As a follow-up to my previous comment to the FDA regarding “drugs to treat early Lyme disease,” please take a moment to read the comment below registered by the team at TruthCures. We all agree that early Lyme with bulls-eye rash does not represent the entire patient population and has been used by the IDSA and CDC to control and manipulate the narrative in order to support the vaccine business model of patent royalties and pharmaceutical profits. Chronic Lyme disease DOES NOT fit that model!
Comment from TruthCures:
Response to Docket No. FDA-2022-D-2315 for “Early Lyme Disease as Manifested by Erythema Migrans: Developing Drugs for Treatment”
As a patient advocacy organization working to bring valid diagnostics and effective treatments to people with Lyme disease (LD), TruthCures supports innovation in therapeutics and properly designed trials to ascertain their efficacy. Thank you for the opportunity to comment on this guidance.
The trial population suggested in this guidance consists of “…subjects with early localized (i.e., a single EM lesion) or early disseminated (i.e., multiple EM lesions) disease, who reside in or traveled to a Lyme-endemic area.” Limiting any therapeutic trial to only cases presenting with erythema migrans (EM) rash will restrict the trial population to a minority cohort that may not be representative of the broader patient population.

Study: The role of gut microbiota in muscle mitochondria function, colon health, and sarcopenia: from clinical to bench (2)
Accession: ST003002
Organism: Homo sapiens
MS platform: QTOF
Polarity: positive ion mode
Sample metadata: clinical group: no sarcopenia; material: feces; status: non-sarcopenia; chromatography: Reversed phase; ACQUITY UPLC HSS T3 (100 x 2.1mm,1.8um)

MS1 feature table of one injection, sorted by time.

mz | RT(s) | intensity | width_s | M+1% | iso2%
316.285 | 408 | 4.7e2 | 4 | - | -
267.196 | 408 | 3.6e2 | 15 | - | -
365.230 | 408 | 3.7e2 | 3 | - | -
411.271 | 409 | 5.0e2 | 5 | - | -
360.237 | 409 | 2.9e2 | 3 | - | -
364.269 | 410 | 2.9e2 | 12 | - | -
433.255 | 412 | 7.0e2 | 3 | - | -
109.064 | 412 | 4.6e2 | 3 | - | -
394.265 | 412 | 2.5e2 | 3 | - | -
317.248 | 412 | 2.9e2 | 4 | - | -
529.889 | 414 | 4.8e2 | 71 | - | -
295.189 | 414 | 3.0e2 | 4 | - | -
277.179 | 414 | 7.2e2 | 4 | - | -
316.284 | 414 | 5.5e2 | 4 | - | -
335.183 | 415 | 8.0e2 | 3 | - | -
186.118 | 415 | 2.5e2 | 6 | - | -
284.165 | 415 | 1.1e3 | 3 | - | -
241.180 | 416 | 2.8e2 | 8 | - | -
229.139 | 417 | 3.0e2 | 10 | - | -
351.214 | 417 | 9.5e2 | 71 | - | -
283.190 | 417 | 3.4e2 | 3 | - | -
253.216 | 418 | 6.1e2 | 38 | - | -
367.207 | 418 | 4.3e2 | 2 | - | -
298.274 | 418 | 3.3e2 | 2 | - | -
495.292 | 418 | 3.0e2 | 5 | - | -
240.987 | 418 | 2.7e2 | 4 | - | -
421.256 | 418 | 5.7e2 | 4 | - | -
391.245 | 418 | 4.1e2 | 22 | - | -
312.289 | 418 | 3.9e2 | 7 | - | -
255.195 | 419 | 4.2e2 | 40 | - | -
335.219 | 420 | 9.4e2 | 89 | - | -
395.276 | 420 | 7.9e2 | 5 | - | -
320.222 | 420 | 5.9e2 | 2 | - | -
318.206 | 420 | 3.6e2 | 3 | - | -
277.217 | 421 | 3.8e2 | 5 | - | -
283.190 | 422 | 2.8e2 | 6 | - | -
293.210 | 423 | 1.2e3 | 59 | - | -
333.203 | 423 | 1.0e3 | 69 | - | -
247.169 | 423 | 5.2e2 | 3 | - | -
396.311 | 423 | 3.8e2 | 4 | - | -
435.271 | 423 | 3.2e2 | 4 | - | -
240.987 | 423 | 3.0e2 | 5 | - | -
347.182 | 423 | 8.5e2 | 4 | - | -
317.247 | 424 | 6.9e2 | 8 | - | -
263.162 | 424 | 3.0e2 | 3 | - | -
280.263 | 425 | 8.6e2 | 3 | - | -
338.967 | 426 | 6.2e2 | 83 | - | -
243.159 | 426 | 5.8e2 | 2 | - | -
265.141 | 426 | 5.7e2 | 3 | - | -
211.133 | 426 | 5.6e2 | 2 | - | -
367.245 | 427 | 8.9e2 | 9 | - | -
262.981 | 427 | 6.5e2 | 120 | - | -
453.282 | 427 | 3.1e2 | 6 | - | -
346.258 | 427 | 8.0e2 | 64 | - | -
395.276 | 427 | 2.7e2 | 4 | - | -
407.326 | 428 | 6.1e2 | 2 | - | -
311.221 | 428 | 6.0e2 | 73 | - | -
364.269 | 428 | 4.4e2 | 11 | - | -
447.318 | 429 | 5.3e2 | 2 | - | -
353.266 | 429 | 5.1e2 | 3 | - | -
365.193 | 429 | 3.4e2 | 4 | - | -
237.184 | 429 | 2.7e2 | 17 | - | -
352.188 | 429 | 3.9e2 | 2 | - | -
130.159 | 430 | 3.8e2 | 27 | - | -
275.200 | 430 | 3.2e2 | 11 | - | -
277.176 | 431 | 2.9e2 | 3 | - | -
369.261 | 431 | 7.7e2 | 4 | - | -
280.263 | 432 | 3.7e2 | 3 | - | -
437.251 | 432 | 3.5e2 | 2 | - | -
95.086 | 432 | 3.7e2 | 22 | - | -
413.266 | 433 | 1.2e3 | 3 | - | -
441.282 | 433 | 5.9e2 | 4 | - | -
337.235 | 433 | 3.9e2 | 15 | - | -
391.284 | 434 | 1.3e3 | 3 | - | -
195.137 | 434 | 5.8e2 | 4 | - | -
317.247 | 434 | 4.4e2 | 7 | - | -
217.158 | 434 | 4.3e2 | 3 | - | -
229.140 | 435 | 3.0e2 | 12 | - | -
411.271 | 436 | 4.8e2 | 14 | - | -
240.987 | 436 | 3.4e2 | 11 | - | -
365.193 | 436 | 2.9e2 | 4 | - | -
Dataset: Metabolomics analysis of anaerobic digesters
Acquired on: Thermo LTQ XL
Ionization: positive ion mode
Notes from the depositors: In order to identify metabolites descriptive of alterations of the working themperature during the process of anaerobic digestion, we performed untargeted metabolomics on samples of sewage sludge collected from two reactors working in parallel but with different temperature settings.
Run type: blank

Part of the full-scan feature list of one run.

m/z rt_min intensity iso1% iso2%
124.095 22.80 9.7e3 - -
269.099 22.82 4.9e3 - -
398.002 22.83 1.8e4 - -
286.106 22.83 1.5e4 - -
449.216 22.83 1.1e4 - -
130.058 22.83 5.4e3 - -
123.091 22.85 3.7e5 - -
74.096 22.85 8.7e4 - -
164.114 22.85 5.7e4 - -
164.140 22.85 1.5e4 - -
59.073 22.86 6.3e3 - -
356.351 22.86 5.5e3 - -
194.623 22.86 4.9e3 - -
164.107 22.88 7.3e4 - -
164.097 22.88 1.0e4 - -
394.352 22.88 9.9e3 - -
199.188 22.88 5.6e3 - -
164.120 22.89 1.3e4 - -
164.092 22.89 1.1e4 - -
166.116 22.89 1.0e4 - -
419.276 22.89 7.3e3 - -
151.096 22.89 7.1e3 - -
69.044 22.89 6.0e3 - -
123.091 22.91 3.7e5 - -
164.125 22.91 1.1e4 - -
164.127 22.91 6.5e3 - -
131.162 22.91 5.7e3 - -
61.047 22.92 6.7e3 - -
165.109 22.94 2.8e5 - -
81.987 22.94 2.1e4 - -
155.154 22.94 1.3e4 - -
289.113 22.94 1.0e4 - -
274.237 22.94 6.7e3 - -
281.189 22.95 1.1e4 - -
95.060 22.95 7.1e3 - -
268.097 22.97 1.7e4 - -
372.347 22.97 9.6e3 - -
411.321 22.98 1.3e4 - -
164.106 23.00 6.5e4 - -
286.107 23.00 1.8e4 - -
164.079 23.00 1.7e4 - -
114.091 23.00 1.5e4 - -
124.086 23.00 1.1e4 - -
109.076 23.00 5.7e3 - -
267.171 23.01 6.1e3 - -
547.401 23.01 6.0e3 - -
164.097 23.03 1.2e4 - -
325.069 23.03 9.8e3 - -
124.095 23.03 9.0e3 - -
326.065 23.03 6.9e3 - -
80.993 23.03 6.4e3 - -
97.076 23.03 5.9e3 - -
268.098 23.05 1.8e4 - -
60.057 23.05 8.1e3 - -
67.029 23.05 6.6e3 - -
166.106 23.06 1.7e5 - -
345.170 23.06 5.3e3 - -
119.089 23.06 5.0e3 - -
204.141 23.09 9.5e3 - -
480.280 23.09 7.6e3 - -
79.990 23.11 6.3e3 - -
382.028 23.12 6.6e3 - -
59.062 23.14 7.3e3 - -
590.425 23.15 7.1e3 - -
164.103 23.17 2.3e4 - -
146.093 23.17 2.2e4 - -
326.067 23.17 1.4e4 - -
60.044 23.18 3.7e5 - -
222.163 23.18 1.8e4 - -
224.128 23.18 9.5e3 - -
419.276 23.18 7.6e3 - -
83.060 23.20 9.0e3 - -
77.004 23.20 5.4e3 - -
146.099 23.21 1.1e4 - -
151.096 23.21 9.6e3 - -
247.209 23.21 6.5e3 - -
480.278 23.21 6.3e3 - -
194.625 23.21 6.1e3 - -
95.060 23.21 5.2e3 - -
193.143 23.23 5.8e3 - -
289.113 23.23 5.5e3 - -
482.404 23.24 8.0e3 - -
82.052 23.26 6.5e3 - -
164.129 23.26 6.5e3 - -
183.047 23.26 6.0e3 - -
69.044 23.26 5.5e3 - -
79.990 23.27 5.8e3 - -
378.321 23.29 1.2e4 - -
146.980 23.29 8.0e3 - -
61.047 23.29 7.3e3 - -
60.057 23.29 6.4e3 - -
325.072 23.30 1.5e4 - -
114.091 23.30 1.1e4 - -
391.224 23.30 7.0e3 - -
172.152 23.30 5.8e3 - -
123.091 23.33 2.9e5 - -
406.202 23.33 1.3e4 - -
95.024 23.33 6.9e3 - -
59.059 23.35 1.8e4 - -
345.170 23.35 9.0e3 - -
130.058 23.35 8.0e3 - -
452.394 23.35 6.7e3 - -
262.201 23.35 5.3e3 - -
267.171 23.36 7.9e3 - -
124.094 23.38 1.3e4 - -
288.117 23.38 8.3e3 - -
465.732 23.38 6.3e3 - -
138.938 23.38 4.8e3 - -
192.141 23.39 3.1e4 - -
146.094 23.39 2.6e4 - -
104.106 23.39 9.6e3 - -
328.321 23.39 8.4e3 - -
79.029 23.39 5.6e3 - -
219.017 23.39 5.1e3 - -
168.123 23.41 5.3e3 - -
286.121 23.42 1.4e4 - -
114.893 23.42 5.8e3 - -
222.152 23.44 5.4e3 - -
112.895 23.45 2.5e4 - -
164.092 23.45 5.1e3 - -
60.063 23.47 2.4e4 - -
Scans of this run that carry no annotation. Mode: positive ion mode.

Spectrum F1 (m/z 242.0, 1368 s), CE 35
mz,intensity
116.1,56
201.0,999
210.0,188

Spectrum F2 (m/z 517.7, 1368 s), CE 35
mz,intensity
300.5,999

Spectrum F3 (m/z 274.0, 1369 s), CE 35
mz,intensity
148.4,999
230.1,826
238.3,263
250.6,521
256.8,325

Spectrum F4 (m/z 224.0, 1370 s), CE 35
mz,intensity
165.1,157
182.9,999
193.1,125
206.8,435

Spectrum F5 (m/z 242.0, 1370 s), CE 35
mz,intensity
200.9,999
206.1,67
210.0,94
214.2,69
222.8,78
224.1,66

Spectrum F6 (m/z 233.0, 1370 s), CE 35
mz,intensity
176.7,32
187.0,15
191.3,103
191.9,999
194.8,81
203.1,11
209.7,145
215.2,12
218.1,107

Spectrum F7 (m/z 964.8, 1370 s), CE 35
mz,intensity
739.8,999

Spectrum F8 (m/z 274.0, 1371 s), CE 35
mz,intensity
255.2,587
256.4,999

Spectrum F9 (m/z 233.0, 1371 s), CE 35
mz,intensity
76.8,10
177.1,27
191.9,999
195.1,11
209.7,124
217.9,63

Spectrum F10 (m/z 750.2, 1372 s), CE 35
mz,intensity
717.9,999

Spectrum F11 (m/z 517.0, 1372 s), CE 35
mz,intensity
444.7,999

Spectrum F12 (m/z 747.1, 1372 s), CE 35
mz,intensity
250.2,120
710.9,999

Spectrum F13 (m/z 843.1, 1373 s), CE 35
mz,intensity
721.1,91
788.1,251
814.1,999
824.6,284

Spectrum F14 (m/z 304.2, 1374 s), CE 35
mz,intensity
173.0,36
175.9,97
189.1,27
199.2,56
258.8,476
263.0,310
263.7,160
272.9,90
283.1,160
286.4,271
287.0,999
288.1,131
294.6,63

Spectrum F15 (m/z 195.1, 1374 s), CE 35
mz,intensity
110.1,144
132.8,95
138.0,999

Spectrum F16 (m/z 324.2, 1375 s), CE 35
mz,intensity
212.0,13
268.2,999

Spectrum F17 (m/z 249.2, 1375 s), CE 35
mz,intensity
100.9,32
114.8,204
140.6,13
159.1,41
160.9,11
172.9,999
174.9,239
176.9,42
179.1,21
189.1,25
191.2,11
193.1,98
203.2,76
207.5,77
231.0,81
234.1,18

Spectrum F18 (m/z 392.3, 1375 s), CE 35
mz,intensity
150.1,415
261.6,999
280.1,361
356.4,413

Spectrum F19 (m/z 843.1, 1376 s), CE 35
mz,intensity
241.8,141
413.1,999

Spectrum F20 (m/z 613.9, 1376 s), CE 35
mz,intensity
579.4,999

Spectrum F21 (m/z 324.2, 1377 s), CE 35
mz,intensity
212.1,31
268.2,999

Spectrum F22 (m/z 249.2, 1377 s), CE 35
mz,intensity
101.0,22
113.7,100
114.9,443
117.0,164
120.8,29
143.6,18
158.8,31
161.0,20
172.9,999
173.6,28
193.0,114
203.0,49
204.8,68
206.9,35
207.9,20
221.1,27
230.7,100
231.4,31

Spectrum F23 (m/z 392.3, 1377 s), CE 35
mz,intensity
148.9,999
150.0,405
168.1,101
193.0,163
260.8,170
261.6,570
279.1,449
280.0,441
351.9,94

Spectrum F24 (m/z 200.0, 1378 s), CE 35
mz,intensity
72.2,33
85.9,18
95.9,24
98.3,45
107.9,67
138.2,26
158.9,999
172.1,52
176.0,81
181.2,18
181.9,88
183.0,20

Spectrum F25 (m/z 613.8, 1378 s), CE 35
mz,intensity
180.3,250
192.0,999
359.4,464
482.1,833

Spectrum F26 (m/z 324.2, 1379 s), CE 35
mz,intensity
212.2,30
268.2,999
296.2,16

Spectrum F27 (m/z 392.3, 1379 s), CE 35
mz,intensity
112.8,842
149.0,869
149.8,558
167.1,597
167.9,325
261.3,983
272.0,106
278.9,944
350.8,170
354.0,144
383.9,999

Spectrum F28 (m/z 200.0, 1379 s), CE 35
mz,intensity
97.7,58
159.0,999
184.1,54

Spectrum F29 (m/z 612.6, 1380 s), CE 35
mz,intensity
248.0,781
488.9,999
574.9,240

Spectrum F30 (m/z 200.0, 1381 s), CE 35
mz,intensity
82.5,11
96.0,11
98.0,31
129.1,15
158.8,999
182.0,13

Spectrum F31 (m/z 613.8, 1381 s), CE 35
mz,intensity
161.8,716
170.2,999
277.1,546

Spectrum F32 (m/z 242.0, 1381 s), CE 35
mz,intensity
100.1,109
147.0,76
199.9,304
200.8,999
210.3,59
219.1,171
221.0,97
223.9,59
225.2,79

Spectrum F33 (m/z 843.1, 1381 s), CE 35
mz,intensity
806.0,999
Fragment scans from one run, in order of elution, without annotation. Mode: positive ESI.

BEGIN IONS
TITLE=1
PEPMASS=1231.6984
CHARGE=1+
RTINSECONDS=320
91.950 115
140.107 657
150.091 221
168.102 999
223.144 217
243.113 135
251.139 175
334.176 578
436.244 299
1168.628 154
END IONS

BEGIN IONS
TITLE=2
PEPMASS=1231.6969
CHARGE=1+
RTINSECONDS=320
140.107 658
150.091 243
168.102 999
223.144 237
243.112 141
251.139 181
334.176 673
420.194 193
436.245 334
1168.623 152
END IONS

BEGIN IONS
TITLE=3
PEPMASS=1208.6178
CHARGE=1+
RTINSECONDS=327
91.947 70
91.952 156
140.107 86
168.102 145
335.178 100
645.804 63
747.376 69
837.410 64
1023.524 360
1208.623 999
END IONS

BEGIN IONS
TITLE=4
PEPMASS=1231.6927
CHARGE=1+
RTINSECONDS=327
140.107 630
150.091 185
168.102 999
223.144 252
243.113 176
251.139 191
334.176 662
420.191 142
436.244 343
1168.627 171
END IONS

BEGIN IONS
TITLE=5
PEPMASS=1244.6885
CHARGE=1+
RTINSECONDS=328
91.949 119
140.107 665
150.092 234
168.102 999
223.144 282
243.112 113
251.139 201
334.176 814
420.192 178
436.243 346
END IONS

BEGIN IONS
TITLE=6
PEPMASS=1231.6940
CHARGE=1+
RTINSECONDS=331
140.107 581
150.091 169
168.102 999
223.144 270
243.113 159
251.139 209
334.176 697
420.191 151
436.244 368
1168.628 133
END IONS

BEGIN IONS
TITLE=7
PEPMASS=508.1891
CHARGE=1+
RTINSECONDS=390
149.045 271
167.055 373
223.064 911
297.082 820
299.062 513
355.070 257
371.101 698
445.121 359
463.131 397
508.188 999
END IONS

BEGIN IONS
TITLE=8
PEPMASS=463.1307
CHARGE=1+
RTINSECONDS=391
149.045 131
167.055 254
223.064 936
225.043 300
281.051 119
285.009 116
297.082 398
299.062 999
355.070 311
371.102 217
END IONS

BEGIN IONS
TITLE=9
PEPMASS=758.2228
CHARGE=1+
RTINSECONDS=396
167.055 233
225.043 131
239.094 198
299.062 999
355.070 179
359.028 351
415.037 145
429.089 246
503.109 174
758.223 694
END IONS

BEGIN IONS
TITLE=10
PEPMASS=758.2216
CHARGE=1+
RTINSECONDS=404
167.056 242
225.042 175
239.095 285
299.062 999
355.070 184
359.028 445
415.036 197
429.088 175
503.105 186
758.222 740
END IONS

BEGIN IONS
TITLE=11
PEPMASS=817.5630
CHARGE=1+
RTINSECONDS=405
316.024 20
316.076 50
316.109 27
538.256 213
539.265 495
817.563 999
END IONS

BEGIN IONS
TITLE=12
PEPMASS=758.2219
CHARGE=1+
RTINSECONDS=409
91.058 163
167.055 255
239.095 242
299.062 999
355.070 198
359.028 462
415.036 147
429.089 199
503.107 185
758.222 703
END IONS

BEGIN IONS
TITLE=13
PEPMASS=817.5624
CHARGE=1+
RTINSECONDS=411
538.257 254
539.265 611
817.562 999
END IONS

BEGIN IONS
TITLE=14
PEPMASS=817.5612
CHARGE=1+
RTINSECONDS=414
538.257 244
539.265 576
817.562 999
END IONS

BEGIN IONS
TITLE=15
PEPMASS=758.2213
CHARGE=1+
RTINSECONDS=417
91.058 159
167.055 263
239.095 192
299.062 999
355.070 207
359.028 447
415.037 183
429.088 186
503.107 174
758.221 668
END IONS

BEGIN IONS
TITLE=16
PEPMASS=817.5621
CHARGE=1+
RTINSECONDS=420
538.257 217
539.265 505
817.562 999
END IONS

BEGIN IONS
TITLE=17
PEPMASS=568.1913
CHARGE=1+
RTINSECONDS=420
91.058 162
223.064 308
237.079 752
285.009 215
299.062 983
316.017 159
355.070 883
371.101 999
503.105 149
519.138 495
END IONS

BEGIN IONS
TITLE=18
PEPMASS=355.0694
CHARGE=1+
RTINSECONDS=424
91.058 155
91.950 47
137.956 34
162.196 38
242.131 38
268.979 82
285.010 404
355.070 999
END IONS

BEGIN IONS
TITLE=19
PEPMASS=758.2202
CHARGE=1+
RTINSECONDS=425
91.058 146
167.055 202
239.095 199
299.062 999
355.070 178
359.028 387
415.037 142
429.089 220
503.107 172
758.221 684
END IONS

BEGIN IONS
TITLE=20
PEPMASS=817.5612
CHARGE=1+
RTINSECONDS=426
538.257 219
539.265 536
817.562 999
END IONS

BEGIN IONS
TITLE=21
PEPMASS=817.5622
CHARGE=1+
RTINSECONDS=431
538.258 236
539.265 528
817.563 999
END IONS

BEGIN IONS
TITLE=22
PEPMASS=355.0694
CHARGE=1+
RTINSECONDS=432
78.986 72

The Centers for Disease Control and Prevention (CDC) estimates 476,000 LD cases in the United States each year (Kugeler et al 2021). However, in 2020, only 44,937 LD cases were reportable as “confirmed” or “probable” based on CDC surveillance criteria (CDC 2020). For diagnosis of a reportable case of early LD, CDC surveillance criteria require either a physician-diagnosed EM rash or laboratory confirmation of infection by methods that may include culture, nucleic acid amplification, immunohistochemical assay on biopsy or autopsy tissues, or two-tier serological testing (CDC 2022).